January is National Glaucoma Awareness Month. Over three million people in the United States have this eye disease that robs people of their eyesight. The National Eye Institute estimates that this number will increase to 4.2 million by the year 2030.
What is Glaucoma?
Glaucoma is a group of eye diseases which causes gradual vision loss over time. It primarily affects people over the age of 60.
Vision lost occurs due to irreversible damage to the optic nerve, which carries information about vision to the brain. The optic nerve is damaged from fluid pressure in the eye. However, there are instances where damage can occur when the fluid pressure is normal.
Primary Open Angle Glaucoma is the most common form of the disease and causes the pressure of fluid in the eye to rise slowly over time. The gradual loss of vision is what makes Glaucoma so dangerous as people don’t notice anything wrong until it’s too late.
Symptoms of Glaucoma
The two most common forms of this disease are “open angle” and “acute” glaucoma. In open angle, vision loss occurs without pain or symptoms. Most people don’t realize something is wrong until it’s too late. Your peripheral vision is usually affected first. If treatment is not rendered, it will degrade into complete blindness.
Acute glaucoma can occur suddenly, which causes blurred vision, pain, and redness in the eye. Other symptoms can include haziness in the cornea, perceived halos around lights at night, extreme weakness, nausea and vomiting.
Importance of Regular Eye Exams for Glaucoma
There are often no symptoms of glaucoma. The greatest prevention method is to get comprehensive eye exams on a regular basis, especially for older patients.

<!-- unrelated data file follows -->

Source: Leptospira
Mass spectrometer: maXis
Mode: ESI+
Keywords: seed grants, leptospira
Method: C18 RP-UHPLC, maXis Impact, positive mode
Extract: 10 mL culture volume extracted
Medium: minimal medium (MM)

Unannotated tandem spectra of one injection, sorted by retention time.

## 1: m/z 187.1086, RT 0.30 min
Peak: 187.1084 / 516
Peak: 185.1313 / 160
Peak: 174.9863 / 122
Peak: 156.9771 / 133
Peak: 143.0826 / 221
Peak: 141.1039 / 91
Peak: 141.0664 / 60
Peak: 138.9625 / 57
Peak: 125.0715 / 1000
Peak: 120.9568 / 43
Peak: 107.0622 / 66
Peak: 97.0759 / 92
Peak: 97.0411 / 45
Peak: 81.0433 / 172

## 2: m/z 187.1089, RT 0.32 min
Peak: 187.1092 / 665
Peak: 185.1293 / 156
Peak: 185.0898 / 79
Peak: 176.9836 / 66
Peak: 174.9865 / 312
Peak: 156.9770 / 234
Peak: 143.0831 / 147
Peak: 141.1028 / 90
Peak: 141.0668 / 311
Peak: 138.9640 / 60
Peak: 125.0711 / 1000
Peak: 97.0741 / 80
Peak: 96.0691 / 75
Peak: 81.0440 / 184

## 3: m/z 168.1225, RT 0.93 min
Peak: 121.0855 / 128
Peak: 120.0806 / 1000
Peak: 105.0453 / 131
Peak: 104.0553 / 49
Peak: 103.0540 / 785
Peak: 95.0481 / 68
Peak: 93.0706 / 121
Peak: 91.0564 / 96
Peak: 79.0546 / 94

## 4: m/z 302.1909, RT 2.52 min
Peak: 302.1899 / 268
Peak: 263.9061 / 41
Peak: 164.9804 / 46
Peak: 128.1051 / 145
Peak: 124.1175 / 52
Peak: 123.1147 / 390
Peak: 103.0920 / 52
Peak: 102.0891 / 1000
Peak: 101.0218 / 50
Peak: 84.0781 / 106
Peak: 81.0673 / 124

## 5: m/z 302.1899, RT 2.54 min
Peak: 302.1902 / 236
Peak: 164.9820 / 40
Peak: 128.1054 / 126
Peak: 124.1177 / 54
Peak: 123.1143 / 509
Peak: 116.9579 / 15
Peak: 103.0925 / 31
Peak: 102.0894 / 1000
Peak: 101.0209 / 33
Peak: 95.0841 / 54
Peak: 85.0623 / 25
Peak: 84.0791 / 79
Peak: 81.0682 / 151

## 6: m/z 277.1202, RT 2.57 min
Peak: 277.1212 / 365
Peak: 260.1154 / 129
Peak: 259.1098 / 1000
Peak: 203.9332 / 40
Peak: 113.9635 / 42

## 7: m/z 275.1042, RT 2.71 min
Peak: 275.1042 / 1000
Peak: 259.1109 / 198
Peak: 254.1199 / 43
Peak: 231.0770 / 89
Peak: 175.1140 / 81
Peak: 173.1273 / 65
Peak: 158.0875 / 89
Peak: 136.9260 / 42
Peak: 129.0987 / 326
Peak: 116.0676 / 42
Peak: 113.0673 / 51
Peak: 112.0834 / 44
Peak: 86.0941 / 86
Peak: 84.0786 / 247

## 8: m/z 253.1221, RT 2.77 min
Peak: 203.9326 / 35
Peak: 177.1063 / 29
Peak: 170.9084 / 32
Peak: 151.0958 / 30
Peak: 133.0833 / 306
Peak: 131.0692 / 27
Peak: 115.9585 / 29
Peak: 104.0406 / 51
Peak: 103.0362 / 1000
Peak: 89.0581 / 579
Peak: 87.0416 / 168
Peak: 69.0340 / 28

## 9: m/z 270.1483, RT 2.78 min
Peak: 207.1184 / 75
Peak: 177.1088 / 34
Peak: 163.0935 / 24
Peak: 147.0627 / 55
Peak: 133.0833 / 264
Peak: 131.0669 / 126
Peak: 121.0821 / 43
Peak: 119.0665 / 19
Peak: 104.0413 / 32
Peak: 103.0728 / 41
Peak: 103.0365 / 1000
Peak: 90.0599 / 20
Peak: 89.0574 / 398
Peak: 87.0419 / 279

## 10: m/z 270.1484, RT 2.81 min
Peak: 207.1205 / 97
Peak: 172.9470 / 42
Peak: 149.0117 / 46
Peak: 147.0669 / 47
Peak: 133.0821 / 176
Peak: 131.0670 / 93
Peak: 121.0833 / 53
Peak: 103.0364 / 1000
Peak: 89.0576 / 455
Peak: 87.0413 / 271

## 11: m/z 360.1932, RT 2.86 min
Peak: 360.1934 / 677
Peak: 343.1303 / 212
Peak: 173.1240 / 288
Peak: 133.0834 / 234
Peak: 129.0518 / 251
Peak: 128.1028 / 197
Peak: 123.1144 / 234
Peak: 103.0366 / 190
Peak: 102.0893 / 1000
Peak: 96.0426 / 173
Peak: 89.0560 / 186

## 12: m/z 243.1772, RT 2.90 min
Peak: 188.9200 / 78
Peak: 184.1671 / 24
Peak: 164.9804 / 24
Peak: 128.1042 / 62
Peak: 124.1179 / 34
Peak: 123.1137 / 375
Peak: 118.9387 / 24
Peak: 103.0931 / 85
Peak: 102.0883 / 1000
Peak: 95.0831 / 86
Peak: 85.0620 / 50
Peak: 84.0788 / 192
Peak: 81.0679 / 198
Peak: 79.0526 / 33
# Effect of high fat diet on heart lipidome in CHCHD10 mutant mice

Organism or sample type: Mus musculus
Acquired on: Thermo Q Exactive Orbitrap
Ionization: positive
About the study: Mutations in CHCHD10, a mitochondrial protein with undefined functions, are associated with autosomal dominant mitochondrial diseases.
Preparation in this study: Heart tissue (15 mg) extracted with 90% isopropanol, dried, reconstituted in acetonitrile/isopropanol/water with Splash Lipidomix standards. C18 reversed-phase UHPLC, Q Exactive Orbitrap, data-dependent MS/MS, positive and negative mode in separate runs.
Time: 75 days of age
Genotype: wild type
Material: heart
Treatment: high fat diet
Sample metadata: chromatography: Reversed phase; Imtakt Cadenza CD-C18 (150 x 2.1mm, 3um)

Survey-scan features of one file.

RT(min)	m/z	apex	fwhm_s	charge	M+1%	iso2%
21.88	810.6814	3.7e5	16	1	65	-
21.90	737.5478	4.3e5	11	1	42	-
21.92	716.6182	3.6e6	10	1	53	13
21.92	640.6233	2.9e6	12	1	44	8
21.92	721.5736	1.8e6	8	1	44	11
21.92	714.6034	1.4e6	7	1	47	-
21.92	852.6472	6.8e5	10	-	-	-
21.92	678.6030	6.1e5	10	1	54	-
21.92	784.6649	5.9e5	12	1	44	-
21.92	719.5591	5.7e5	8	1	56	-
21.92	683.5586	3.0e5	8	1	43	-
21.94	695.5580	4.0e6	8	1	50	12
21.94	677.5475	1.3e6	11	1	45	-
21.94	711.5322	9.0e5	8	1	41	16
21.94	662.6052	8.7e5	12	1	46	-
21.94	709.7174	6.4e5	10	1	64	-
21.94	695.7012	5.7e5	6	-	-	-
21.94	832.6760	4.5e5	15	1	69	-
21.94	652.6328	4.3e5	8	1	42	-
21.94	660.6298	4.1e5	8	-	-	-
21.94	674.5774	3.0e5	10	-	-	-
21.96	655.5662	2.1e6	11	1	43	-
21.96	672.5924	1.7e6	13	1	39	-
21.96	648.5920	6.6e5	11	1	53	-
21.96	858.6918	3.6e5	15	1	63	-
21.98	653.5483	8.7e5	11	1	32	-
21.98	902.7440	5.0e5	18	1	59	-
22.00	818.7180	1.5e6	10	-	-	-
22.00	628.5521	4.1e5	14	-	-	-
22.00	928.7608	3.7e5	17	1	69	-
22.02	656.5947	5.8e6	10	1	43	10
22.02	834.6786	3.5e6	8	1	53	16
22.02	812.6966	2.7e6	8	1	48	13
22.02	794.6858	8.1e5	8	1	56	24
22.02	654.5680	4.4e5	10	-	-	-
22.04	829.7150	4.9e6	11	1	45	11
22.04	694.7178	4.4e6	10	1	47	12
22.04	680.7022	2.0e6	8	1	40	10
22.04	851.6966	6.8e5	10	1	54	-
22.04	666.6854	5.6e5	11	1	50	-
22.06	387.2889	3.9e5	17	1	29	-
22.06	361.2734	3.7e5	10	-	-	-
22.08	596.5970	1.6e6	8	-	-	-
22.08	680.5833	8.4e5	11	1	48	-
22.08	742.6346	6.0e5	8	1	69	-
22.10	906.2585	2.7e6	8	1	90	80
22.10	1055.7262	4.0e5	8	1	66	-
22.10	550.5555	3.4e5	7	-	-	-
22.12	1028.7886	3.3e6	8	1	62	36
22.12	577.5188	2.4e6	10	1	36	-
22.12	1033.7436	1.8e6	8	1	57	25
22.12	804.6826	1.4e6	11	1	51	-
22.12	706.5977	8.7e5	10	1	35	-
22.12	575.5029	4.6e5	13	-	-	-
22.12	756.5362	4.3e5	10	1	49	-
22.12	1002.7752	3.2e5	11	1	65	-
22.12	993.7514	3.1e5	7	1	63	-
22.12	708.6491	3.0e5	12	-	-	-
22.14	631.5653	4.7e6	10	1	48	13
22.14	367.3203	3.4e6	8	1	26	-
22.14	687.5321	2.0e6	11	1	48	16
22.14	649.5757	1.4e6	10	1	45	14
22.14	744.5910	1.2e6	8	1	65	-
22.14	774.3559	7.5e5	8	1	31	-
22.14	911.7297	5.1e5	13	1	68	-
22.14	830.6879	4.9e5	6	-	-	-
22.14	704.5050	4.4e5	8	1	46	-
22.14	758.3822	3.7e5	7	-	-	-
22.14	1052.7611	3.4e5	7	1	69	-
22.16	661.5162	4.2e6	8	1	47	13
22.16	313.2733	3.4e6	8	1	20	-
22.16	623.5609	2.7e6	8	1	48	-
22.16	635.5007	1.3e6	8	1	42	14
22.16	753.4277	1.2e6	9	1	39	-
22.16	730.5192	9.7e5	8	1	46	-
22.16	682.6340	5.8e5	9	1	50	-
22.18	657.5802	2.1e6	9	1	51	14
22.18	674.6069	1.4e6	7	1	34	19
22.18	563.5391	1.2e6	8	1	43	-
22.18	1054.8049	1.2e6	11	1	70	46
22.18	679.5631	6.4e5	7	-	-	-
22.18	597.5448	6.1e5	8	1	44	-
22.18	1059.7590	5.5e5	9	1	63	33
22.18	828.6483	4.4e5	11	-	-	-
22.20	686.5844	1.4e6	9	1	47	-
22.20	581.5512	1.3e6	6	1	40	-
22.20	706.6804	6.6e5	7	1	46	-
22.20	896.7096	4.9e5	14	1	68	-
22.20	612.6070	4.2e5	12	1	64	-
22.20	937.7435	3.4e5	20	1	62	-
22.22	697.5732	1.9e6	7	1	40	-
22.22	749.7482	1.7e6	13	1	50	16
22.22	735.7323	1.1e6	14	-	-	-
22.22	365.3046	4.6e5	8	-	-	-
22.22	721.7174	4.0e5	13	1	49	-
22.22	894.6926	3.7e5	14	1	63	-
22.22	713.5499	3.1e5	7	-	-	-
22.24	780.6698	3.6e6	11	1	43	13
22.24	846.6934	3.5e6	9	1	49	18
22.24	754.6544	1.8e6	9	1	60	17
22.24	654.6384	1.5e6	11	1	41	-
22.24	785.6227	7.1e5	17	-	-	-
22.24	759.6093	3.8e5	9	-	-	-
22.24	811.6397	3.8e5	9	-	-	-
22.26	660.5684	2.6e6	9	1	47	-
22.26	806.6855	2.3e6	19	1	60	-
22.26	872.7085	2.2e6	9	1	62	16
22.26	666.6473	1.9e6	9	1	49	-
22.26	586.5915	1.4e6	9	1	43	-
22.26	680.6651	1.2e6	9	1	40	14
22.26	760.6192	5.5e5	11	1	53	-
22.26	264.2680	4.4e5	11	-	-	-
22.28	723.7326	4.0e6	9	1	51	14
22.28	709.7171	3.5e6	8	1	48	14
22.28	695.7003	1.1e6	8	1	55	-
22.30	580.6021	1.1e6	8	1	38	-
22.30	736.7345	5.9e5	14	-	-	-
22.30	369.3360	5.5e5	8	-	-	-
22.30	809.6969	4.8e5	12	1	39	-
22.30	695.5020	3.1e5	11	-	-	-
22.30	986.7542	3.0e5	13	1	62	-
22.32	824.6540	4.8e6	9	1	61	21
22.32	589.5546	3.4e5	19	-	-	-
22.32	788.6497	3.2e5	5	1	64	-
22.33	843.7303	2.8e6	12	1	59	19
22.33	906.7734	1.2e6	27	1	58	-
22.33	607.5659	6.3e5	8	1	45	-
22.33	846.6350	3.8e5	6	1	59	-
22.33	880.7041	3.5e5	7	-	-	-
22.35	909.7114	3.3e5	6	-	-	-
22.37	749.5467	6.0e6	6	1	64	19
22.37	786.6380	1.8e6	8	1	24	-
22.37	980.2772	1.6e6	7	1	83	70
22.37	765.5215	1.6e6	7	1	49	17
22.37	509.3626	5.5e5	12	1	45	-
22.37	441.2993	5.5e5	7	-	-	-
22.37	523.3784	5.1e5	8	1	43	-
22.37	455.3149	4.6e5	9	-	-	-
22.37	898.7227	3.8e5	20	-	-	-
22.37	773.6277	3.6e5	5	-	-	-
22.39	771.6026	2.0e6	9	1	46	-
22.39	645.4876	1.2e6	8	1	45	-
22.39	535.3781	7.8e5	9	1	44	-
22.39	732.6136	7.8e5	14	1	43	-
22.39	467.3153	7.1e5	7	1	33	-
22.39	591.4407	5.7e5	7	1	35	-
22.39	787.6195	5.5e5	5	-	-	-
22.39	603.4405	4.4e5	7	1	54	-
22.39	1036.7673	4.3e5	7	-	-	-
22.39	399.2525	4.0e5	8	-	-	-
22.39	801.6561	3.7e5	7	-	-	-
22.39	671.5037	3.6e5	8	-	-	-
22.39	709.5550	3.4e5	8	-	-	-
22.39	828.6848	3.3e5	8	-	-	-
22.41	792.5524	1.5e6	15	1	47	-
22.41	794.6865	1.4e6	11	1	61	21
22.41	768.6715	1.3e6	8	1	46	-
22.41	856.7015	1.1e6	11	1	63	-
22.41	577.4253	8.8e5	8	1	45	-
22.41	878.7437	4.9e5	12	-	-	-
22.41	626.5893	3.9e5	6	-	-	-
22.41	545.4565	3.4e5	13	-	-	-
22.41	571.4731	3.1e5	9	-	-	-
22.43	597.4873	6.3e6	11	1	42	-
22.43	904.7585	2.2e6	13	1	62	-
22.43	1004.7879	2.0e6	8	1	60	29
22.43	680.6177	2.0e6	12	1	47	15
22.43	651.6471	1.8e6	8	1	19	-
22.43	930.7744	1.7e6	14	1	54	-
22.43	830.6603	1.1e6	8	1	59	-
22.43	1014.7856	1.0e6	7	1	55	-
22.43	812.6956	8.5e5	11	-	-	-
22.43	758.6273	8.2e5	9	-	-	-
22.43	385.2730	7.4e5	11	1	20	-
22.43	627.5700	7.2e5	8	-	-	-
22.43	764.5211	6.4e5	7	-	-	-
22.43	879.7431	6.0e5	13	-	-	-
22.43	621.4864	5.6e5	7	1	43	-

Aside from regular eye exams, there are several other things you can do to help slow the onset of glaucoma. Regular exercise, such as jogging or walking can help reduce the intraocular pressure in the eye. Wearing protective eyewear when playing sports or working around the garage can also help. A form of glaucoma can occur from certain physical eye injuries.
Currently, there is no cure for glaucoma. Eye drops or laser surgeries can manage glaucoma. In more severe cases, glaucoma surgery can be performed to lower internal pressure.
Seattle Glaucoma Eye Doctors at Clearview Eye & Laser
At Clearview Eye & Laser, our experienced Seattle eye doctors can detect and appropriate treat glaucoma, based on your unique needs. Our highly trained eye doctors can help prevent you from losing your vision from this silent disease. Give our Seattle or Burien vision center a call to learn more about glaucoma or schedule an appointment.